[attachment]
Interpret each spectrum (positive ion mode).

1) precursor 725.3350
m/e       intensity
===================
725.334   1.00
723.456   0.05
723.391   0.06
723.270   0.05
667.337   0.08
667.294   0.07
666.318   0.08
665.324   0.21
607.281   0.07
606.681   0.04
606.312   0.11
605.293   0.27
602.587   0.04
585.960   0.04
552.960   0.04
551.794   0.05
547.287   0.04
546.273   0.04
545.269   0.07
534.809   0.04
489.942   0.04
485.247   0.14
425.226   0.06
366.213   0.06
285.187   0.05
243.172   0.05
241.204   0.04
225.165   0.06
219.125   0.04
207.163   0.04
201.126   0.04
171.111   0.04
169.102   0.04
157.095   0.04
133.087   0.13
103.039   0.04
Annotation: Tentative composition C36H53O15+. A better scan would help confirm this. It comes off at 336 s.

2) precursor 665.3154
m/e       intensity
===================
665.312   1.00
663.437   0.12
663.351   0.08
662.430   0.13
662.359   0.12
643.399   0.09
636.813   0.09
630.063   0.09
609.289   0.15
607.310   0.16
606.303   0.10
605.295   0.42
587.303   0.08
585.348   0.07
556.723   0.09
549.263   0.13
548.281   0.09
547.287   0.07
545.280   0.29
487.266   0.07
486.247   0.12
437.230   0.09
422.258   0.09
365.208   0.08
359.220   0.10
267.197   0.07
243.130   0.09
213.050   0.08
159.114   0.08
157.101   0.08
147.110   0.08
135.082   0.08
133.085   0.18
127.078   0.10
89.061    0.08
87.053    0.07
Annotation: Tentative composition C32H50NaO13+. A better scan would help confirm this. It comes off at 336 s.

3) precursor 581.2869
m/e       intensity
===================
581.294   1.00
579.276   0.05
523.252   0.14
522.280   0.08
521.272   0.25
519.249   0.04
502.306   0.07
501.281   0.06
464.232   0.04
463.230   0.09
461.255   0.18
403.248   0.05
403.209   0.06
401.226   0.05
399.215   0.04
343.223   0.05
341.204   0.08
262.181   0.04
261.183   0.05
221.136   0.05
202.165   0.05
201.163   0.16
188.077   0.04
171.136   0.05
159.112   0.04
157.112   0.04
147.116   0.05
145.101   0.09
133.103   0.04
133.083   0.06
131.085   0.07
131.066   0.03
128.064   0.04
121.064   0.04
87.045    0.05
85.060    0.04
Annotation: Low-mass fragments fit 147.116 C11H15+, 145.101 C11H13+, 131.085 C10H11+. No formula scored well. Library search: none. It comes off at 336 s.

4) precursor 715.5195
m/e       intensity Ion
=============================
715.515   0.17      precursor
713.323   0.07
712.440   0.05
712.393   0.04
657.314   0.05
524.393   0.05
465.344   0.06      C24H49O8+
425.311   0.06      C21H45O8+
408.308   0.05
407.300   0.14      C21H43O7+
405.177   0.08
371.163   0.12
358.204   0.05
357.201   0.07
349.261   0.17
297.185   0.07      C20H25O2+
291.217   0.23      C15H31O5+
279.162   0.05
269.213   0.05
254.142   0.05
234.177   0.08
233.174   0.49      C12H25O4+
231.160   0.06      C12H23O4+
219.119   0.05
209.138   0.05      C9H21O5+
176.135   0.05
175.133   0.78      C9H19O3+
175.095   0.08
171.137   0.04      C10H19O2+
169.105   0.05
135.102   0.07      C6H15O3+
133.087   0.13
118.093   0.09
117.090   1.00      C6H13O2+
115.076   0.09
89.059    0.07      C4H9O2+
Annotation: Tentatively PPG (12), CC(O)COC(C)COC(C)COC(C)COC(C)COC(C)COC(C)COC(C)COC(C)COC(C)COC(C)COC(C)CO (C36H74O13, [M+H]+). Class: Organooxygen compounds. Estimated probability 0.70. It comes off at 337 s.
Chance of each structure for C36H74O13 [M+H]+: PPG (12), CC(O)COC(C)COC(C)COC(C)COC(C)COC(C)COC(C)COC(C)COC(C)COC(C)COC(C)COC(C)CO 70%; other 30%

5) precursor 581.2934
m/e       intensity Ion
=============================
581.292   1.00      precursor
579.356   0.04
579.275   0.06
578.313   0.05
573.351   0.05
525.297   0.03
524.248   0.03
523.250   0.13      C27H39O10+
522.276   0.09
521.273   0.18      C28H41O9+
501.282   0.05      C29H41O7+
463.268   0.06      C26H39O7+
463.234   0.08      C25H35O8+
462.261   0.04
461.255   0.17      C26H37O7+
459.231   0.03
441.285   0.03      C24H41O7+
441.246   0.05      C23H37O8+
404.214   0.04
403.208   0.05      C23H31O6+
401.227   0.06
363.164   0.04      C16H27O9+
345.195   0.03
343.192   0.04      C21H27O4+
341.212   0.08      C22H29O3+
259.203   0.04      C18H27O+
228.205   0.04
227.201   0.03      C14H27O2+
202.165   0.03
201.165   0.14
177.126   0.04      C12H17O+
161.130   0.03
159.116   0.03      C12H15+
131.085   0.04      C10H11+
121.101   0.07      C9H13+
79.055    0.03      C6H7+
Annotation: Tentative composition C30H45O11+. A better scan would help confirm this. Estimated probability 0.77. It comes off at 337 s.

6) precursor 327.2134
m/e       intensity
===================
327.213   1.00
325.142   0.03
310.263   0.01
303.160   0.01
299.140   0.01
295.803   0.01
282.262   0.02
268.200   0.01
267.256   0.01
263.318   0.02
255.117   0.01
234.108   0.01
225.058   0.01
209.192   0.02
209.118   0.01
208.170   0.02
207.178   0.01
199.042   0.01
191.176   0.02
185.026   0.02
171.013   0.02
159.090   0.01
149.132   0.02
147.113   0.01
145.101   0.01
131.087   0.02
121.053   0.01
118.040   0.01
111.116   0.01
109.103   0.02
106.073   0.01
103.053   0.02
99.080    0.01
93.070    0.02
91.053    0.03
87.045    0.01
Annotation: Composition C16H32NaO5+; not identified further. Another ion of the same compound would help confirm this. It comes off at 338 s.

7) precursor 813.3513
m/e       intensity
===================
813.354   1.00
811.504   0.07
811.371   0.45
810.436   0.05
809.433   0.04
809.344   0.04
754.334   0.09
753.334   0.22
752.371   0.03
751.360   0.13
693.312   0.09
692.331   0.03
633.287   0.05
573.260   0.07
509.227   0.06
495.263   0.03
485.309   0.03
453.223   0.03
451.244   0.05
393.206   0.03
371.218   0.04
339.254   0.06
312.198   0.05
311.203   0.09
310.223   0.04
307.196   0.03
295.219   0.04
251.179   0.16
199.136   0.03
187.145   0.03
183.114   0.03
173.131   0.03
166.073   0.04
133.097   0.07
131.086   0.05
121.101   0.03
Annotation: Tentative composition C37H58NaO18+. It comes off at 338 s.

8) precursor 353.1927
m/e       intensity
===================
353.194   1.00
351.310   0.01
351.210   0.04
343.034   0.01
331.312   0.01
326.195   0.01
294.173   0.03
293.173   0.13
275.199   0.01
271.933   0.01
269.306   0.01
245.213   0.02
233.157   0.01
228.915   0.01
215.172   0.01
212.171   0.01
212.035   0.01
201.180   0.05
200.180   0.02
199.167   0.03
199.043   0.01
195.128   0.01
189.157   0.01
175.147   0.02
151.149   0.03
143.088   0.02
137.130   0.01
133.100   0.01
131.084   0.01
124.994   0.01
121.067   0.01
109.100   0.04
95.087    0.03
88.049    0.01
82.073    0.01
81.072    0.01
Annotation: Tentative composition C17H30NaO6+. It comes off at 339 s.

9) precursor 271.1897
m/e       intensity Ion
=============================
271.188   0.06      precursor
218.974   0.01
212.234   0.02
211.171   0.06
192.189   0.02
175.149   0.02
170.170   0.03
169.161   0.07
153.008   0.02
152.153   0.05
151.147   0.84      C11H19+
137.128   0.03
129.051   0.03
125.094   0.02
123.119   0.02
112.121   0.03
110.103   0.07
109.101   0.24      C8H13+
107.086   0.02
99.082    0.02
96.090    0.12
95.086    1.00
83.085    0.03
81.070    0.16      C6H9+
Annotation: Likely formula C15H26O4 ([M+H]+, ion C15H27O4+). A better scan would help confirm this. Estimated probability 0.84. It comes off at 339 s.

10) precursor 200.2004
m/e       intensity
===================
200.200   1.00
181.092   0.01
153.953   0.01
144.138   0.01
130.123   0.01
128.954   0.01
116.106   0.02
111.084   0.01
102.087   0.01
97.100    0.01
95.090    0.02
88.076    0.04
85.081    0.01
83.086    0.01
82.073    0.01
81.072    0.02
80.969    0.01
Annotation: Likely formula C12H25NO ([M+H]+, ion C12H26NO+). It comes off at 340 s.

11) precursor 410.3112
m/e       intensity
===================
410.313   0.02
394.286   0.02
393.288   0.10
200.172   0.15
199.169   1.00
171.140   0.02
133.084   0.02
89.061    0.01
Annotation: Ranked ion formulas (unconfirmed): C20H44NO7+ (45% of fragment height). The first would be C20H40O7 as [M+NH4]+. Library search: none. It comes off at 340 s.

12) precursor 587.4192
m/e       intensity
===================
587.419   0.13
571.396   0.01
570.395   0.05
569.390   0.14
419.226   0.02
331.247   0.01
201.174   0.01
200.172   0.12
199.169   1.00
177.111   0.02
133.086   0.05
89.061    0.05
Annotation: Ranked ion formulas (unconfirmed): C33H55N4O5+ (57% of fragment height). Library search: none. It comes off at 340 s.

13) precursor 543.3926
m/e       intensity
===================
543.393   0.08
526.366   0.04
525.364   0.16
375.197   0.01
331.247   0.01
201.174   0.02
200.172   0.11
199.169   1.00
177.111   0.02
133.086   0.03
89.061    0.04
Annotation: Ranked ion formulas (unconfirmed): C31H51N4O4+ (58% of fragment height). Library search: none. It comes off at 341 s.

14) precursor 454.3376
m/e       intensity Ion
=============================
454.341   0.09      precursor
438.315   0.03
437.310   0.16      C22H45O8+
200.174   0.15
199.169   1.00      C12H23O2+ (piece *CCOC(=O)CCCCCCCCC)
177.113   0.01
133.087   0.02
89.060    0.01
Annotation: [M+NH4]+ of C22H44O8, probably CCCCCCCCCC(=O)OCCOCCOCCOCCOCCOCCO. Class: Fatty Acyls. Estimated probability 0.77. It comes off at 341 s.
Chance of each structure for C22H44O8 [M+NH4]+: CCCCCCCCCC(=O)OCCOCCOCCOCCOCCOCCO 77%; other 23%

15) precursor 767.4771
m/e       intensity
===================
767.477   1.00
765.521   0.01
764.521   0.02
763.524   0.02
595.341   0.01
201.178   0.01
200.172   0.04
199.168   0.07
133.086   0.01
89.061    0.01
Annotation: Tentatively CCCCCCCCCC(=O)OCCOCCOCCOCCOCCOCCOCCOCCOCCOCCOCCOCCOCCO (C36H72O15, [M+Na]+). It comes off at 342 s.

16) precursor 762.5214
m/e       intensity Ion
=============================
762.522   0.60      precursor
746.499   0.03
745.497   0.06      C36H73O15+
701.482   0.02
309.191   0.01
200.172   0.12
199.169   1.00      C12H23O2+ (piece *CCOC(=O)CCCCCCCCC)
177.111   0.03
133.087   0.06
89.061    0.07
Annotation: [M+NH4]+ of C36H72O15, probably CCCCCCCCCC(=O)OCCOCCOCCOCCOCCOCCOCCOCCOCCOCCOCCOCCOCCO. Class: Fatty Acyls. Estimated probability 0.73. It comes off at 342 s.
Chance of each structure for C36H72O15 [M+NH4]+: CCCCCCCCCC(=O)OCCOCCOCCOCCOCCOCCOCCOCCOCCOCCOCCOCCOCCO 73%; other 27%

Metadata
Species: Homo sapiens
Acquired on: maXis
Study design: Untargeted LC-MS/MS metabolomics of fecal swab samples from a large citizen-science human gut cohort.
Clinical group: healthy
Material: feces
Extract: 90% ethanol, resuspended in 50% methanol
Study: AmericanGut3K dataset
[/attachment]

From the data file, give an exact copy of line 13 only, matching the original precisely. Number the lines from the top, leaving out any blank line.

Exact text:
607.281   0.07